Showobjmeta: Displays the replication metadata for a specified object stored in Active Directory, such as attribute ID, version number, originating and local Update Sequence Number (USN), and originating server’s GUID and Date and Time stamp.
With this information we could track different type of changes in the domain by running:
repadmin /showobjmeta [DC Name] [distinguished Name] Continue reading
I read some news a while ago which inspired me to write this post.
It’s about a flaw in Kerberos and how Windows handles user account revocation. The flaw makes is possible for a user to have access to systems up to 10 hours after the account has been, disabled, deleted or locked out.
This is no direct news, and I believe that the 10 hours could be much greater if you look outside Kerberos and take the replication convergence in consideration.
When a user is deleted, disabled or locked out this has to be replicated to all replicas in the domain, meaning all the DCs needs to be updated with this information. Continue reading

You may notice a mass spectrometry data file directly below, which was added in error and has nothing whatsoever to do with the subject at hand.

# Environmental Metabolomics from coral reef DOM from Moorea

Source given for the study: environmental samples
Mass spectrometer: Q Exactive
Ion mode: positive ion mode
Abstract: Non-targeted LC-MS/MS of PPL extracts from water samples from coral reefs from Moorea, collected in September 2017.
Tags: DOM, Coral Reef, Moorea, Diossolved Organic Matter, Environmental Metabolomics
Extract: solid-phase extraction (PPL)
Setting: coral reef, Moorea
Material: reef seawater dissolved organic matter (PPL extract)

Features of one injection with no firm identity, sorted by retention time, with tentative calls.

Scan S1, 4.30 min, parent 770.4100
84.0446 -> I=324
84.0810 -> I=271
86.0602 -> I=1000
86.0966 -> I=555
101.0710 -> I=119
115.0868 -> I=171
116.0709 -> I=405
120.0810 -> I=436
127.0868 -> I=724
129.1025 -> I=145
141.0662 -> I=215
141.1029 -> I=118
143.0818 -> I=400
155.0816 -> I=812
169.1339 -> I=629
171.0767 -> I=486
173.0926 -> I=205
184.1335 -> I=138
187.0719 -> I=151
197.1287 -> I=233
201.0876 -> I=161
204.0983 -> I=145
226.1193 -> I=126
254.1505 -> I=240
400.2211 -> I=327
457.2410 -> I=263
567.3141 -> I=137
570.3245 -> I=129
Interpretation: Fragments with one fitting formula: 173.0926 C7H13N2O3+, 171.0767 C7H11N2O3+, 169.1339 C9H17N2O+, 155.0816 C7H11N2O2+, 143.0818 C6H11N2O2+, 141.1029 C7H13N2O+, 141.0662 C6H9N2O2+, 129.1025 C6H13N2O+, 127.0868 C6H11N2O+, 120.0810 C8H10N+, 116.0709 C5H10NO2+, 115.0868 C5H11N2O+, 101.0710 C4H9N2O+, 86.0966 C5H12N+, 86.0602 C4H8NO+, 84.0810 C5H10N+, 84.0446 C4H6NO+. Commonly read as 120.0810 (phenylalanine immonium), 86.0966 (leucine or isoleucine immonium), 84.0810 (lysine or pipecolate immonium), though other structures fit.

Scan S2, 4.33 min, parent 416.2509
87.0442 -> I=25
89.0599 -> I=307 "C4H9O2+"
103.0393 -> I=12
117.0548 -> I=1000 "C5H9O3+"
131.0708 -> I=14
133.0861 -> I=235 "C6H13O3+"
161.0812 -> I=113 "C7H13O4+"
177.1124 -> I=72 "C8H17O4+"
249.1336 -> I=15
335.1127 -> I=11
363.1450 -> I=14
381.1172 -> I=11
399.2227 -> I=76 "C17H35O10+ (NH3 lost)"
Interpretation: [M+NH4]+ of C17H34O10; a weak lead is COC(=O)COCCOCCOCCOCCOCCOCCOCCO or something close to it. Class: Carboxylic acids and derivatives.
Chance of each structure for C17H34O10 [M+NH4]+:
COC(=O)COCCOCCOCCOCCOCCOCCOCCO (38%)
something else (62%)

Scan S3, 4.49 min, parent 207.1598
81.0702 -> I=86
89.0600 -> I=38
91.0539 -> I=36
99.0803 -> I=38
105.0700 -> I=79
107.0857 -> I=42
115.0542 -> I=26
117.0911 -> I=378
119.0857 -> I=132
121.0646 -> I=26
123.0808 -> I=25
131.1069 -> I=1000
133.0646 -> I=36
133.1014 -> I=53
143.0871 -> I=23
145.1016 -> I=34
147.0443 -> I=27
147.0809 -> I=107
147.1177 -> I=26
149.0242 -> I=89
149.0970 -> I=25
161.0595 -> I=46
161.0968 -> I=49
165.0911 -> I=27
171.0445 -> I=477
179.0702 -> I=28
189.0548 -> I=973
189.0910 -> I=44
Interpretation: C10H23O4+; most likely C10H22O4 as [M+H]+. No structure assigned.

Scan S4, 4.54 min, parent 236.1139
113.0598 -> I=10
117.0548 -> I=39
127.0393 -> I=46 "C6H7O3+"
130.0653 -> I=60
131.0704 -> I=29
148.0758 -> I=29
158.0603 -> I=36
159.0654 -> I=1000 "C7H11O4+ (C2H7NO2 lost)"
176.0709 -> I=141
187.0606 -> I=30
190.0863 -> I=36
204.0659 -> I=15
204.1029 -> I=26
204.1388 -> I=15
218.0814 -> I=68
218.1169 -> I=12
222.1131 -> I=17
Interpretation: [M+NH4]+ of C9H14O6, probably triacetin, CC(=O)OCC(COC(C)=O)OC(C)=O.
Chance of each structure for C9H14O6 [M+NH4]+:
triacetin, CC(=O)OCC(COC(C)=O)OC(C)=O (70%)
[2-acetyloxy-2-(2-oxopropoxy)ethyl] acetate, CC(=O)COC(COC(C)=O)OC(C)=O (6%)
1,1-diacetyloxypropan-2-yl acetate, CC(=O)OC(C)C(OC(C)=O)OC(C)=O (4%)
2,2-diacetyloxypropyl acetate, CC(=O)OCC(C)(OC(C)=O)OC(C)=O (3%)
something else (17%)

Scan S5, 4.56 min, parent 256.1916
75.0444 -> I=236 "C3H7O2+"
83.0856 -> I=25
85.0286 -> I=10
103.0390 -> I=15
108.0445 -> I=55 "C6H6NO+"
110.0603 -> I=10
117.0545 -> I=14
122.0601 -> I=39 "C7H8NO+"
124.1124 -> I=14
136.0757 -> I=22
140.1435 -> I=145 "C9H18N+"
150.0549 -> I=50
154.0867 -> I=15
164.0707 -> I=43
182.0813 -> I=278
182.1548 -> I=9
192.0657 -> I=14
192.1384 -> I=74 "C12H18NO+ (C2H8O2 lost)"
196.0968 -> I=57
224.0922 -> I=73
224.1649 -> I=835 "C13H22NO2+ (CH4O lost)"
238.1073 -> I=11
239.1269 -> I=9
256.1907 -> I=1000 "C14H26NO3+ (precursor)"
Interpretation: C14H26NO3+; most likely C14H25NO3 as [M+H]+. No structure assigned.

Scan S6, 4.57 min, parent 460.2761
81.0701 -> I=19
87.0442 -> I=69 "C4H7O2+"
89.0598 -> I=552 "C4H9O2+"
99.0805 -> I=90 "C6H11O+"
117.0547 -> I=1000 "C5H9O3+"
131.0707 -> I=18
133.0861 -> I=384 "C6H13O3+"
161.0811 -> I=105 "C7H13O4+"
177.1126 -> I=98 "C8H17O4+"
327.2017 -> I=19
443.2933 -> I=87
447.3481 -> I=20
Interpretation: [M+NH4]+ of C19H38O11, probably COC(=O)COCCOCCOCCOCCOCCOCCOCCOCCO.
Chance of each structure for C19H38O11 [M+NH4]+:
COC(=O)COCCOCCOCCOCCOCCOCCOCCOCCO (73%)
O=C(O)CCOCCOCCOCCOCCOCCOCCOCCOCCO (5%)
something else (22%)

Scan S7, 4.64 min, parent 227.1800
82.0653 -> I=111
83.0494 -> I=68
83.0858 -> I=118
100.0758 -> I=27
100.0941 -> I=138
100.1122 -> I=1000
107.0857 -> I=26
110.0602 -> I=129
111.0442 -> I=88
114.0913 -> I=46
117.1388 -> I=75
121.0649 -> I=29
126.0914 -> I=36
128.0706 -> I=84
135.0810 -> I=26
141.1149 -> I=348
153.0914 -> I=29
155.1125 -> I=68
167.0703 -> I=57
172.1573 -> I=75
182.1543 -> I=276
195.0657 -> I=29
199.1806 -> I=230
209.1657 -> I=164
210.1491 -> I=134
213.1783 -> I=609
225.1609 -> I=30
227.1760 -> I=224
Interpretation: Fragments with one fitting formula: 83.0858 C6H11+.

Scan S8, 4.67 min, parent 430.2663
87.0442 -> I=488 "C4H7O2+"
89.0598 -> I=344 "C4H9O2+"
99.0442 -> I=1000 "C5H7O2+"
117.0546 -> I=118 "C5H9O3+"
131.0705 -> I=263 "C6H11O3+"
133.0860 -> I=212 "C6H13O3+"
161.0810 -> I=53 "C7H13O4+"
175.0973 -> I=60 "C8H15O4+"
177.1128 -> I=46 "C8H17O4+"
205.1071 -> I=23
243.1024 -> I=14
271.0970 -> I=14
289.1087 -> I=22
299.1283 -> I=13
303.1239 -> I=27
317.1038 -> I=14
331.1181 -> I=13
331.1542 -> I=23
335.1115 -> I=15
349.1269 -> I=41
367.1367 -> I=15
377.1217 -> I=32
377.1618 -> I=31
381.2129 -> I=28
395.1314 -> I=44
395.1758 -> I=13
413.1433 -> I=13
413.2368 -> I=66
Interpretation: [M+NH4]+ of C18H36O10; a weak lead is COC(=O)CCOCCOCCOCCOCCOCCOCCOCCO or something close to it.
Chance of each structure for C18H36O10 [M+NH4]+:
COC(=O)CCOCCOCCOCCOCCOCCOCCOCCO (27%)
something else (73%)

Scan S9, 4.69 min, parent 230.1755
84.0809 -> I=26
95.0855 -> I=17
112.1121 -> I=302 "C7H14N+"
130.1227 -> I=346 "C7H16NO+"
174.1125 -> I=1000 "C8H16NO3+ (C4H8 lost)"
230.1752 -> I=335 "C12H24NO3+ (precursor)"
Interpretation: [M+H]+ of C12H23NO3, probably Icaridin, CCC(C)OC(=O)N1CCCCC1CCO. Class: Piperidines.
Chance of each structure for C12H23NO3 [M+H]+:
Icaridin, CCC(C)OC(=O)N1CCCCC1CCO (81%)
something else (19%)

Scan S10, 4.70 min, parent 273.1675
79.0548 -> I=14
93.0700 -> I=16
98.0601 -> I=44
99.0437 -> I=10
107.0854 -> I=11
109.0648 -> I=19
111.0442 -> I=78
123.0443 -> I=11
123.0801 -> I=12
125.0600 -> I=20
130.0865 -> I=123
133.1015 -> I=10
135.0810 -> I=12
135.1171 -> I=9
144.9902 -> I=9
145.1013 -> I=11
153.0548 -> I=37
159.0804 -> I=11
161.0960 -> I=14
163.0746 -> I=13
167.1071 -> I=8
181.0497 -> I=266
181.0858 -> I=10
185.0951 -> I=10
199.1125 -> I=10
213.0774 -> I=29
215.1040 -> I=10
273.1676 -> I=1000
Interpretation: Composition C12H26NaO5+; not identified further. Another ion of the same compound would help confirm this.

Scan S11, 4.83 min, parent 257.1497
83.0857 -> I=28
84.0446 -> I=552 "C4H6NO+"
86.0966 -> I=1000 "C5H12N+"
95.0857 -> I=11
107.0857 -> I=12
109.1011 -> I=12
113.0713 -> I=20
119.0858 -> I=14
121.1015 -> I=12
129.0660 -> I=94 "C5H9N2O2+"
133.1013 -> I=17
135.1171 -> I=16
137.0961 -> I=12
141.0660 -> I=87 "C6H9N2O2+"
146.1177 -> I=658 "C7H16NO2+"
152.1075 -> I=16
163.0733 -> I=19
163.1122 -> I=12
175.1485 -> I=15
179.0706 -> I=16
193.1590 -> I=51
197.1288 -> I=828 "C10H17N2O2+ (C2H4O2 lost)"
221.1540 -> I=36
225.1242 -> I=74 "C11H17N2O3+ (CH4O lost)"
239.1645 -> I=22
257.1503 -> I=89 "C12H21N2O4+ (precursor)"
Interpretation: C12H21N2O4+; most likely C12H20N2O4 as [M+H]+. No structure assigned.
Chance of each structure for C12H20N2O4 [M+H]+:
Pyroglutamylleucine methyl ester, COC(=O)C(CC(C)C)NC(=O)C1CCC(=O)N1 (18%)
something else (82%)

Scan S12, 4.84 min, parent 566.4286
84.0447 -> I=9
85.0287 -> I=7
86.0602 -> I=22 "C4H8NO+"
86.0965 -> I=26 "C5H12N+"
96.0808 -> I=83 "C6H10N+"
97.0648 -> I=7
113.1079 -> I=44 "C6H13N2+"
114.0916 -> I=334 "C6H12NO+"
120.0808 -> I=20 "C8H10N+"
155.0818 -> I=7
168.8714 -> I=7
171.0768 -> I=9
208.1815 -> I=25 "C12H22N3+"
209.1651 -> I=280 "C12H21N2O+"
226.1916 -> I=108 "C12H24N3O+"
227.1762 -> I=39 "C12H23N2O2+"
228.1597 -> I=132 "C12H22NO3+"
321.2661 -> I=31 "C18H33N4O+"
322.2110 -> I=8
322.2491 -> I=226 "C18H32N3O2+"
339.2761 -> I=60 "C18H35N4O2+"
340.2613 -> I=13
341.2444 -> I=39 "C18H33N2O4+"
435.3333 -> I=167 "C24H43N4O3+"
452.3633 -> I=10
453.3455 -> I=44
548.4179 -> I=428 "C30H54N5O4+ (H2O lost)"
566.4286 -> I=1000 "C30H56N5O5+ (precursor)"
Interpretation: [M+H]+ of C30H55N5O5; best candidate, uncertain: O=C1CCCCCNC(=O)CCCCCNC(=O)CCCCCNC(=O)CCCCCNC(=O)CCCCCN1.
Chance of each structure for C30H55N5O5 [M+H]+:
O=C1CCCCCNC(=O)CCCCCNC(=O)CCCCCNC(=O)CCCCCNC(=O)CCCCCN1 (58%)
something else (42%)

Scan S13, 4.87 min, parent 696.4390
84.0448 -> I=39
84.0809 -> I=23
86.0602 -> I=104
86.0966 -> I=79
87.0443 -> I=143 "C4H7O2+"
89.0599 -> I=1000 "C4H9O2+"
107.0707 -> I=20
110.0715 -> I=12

A great 2 part blog series about Loopback processing of group policys.
For a quick summarize of a few recommendations that is no official best practices (but they maybe should be).
- Don’t use loopback 🙂
- Use a separate GPO for the loopback setting; ONLY include the loopback setting in this GPO, and do not include the user settings. Name it Loopback-Merge or Loopback-Replace depending on the mode.
- Avoid custom security filtering if you can help it.
- Don’t enable loopback in a GPO linked at the domain level!
- Always test in a representative environment prior to deploying loopback in production.
Even dough this is a year old post I wanted to help spread the word because there is still some crazy GPO configurations out there, and why not try to keep it simple 🙂